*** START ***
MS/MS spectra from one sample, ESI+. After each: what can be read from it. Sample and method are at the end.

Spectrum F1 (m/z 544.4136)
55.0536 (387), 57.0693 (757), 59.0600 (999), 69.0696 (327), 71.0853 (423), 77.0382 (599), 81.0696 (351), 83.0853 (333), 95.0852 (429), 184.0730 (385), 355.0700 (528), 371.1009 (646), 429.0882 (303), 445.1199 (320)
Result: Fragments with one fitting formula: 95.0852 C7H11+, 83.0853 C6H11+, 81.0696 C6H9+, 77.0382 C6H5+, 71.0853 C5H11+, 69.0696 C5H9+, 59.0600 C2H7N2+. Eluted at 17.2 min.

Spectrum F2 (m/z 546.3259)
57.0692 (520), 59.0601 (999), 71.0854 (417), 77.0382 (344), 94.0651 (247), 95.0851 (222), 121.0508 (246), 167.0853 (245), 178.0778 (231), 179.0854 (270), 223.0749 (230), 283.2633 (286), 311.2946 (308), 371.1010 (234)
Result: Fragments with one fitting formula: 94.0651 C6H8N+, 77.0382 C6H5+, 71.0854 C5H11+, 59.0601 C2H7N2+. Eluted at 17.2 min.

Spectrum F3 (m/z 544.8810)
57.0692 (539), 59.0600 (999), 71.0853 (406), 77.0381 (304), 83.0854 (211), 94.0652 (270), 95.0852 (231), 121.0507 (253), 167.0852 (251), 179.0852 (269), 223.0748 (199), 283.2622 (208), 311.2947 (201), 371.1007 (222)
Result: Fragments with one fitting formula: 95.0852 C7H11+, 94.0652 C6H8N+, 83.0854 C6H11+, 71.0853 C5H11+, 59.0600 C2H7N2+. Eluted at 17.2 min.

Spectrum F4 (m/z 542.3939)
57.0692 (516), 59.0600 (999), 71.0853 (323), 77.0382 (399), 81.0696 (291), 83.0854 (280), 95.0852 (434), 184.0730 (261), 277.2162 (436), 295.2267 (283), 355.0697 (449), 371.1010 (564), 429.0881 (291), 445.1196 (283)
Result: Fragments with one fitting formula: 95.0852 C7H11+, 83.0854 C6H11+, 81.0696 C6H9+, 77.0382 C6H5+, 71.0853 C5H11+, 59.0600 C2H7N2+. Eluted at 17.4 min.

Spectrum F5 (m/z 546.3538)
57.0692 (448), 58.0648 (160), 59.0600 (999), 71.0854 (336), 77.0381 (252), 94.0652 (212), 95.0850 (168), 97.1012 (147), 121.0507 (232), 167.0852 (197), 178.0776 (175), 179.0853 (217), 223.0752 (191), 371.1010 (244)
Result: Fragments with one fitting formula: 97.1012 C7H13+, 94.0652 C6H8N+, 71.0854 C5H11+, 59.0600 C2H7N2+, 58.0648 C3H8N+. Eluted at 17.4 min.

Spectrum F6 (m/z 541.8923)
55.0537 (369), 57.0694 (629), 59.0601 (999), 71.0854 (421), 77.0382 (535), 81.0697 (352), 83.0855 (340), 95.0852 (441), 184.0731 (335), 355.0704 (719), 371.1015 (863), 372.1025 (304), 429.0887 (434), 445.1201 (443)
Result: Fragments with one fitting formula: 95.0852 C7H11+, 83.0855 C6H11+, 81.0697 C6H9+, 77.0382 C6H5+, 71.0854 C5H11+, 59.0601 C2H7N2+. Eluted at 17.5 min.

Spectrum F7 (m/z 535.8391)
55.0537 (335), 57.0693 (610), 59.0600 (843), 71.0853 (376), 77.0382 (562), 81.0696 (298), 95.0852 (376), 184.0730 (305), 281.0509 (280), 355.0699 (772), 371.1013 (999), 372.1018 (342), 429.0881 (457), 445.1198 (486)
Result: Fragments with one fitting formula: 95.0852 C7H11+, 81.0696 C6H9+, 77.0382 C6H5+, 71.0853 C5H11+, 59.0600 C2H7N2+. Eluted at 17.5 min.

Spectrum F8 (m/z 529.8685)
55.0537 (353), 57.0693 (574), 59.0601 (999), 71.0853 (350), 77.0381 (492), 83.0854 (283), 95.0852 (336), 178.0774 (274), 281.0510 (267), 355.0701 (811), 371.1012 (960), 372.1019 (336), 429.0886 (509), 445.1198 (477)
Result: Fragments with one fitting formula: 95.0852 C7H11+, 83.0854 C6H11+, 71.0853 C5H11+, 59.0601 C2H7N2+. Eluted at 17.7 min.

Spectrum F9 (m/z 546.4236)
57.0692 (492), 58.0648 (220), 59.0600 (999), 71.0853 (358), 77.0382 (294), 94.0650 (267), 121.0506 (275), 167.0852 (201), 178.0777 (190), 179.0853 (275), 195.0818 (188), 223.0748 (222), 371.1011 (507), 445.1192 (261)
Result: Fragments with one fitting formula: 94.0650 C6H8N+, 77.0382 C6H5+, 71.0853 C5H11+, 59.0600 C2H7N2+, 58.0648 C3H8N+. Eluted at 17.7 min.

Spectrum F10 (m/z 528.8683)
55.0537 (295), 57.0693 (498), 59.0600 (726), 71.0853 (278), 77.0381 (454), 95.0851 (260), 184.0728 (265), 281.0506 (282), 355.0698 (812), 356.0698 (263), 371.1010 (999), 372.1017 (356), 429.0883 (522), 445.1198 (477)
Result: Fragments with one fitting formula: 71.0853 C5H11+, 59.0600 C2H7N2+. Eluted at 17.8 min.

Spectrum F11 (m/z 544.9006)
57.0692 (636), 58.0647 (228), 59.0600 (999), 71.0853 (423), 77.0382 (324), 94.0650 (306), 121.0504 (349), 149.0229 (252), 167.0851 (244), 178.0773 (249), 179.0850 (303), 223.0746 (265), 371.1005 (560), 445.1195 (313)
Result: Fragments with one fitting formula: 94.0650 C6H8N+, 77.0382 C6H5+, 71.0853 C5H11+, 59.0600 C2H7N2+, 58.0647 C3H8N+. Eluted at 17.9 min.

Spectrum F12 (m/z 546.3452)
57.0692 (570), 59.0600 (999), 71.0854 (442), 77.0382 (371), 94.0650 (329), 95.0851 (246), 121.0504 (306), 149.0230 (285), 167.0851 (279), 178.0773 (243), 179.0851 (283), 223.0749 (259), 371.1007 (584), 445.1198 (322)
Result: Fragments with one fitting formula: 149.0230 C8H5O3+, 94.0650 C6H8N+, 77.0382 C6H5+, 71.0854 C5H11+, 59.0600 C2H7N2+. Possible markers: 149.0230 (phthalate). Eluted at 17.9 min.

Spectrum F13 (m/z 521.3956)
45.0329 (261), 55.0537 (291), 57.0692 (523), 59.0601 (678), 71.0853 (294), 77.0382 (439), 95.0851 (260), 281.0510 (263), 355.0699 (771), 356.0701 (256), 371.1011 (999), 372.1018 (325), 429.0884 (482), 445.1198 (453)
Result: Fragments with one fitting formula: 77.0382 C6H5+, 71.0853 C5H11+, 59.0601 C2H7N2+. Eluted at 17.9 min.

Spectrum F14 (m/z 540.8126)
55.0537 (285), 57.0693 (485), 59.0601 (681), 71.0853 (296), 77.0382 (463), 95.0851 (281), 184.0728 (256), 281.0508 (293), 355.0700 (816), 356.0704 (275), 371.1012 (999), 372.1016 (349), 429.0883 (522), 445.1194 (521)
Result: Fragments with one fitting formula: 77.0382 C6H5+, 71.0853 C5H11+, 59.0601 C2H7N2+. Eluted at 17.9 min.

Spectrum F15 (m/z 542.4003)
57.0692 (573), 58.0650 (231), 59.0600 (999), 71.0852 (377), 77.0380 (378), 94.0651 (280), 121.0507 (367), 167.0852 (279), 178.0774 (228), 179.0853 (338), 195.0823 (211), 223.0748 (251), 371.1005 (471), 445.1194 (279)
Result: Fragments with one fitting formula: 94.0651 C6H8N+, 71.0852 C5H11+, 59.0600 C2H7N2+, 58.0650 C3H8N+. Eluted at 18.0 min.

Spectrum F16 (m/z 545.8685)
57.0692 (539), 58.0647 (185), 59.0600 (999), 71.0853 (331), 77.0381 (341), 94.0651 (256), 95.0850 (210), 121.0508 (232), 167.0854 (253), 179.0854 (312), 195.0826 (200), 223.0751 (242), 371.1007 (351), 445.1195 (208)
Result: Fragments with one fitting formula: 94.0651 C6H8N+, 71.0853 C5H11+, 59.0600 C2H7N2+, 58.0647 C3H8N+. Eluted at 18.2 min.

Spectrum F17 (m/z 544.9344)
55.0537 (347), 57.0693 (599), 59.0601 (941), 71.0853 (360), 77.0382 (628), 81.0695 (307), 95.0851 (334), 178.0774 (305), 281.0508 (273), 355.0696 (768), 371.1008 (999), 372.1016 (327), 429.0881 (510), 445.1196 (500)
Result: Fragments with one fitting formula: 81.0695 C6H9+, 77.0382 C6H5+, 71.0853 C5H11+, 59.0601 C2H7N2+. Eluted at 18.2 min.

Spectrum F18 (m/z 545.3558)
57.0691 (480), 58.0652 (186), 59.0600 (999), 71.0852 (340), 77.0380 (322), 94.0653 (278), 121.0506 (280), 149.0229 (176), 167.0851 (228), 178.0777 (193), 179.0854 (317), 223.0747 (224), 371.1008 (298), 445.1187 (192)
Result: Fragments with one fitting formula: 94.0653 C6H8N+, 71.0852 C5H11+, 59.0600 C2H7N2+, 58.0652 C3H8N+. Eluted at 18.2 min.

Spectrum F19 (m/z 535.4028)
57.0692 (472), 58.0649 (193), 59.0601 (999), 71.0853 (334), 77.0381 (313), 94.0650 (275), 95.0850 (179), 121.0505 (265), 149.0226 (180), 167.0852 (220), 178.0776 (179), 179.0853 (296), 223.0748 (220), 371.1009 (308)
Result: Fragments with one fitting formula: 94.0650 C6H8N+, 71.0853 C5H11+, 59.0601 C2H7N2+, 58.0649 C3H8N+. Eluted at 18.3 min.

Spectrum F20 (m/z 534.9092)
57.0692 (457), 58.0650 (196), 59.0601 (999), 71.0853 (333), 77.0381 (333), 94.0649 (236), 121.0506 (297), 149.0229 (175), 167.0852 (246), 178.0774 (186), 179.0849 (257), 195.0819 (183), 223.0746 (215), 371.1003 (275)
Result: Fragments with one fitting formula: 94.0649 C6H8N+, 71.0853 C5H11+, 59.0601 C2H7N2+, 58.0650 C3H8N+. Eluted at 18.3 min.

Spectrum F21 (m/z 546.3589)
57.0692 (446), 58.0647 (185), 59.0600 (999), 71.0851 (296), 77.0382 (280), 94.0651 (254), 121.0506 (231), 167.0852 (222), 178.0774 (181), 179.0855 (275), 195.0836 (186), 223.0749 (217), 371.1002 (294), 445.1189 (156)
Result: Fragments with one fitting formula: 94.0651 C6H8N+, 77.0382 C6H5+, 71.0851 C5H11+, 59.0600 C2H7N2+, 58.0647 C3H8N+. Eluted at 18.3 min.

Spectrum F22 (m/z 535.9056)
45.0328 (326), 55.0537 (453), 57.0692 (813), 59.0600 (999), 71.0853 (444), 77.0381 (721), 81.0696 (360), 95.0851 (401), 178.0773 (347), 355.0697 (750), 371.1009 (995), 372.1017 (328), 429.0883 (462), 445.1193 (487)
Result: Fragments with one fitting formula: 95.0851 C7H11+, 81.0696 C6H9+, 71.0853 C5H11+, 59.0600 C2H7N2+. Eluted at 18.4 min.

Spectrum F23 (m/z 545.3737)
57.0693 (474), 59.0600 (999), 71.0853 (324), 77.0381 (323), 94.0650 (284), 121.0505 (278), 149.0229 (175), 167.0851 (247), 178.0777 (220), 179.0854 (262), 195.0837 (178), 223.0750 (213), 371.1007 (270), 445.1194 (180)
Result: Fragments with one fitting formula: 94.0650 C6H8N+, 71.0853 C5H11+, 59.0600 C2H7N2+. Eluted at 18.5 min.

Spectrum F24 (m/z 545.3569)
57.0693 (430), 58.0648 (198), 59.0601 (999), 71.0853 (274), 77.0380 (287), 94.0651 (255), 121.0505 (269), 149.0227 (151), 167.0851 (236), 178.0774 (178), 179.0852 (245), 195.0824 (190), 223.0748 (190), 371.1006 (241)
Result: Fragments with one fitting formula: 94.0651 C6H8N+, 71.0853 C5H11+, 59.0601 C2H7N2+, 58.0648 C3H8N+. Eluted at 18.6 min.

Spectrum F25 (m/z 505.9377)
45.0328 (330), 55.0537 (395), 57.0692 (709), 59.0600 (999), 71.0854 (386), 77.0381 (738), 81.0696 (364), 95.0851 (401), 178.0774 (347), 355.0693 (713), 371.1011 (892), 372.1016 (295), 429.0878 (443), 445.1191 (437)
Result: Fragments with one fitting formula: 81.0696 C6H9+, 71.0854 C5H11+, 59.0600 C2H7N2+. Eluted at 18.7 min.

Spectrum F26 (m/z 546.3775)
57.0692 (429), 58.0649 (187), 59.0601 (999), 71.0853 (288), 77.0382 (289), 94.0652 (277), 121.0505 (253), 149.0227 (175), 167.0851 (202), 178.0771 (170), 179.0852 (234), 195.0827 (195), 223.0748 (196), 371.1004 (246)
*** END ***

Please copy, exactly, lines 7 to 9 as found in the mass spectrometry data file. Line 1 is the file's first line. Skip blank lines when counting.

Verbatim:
Result: Fragments with one fitting formula: 94.0651 C6H8N+, 77.0382 C6H5+, 71.0854 C5H11+, 59.0601 C2H7N2+. Eluted at 17.2 min.

Spectrum F3 (m/z 544.8810)
57.0692 (539), 59.0600 (999), 71.0853 (406), 77.0381 (304), 83.0854 (211), 94.0652 (270), 95.0852 (231), 121.0507 (253), 167.0852 (251), 179.0852 (269), 223.0748 (199), 283.2622 (208), 311.2947 (201), 371.1007 (222)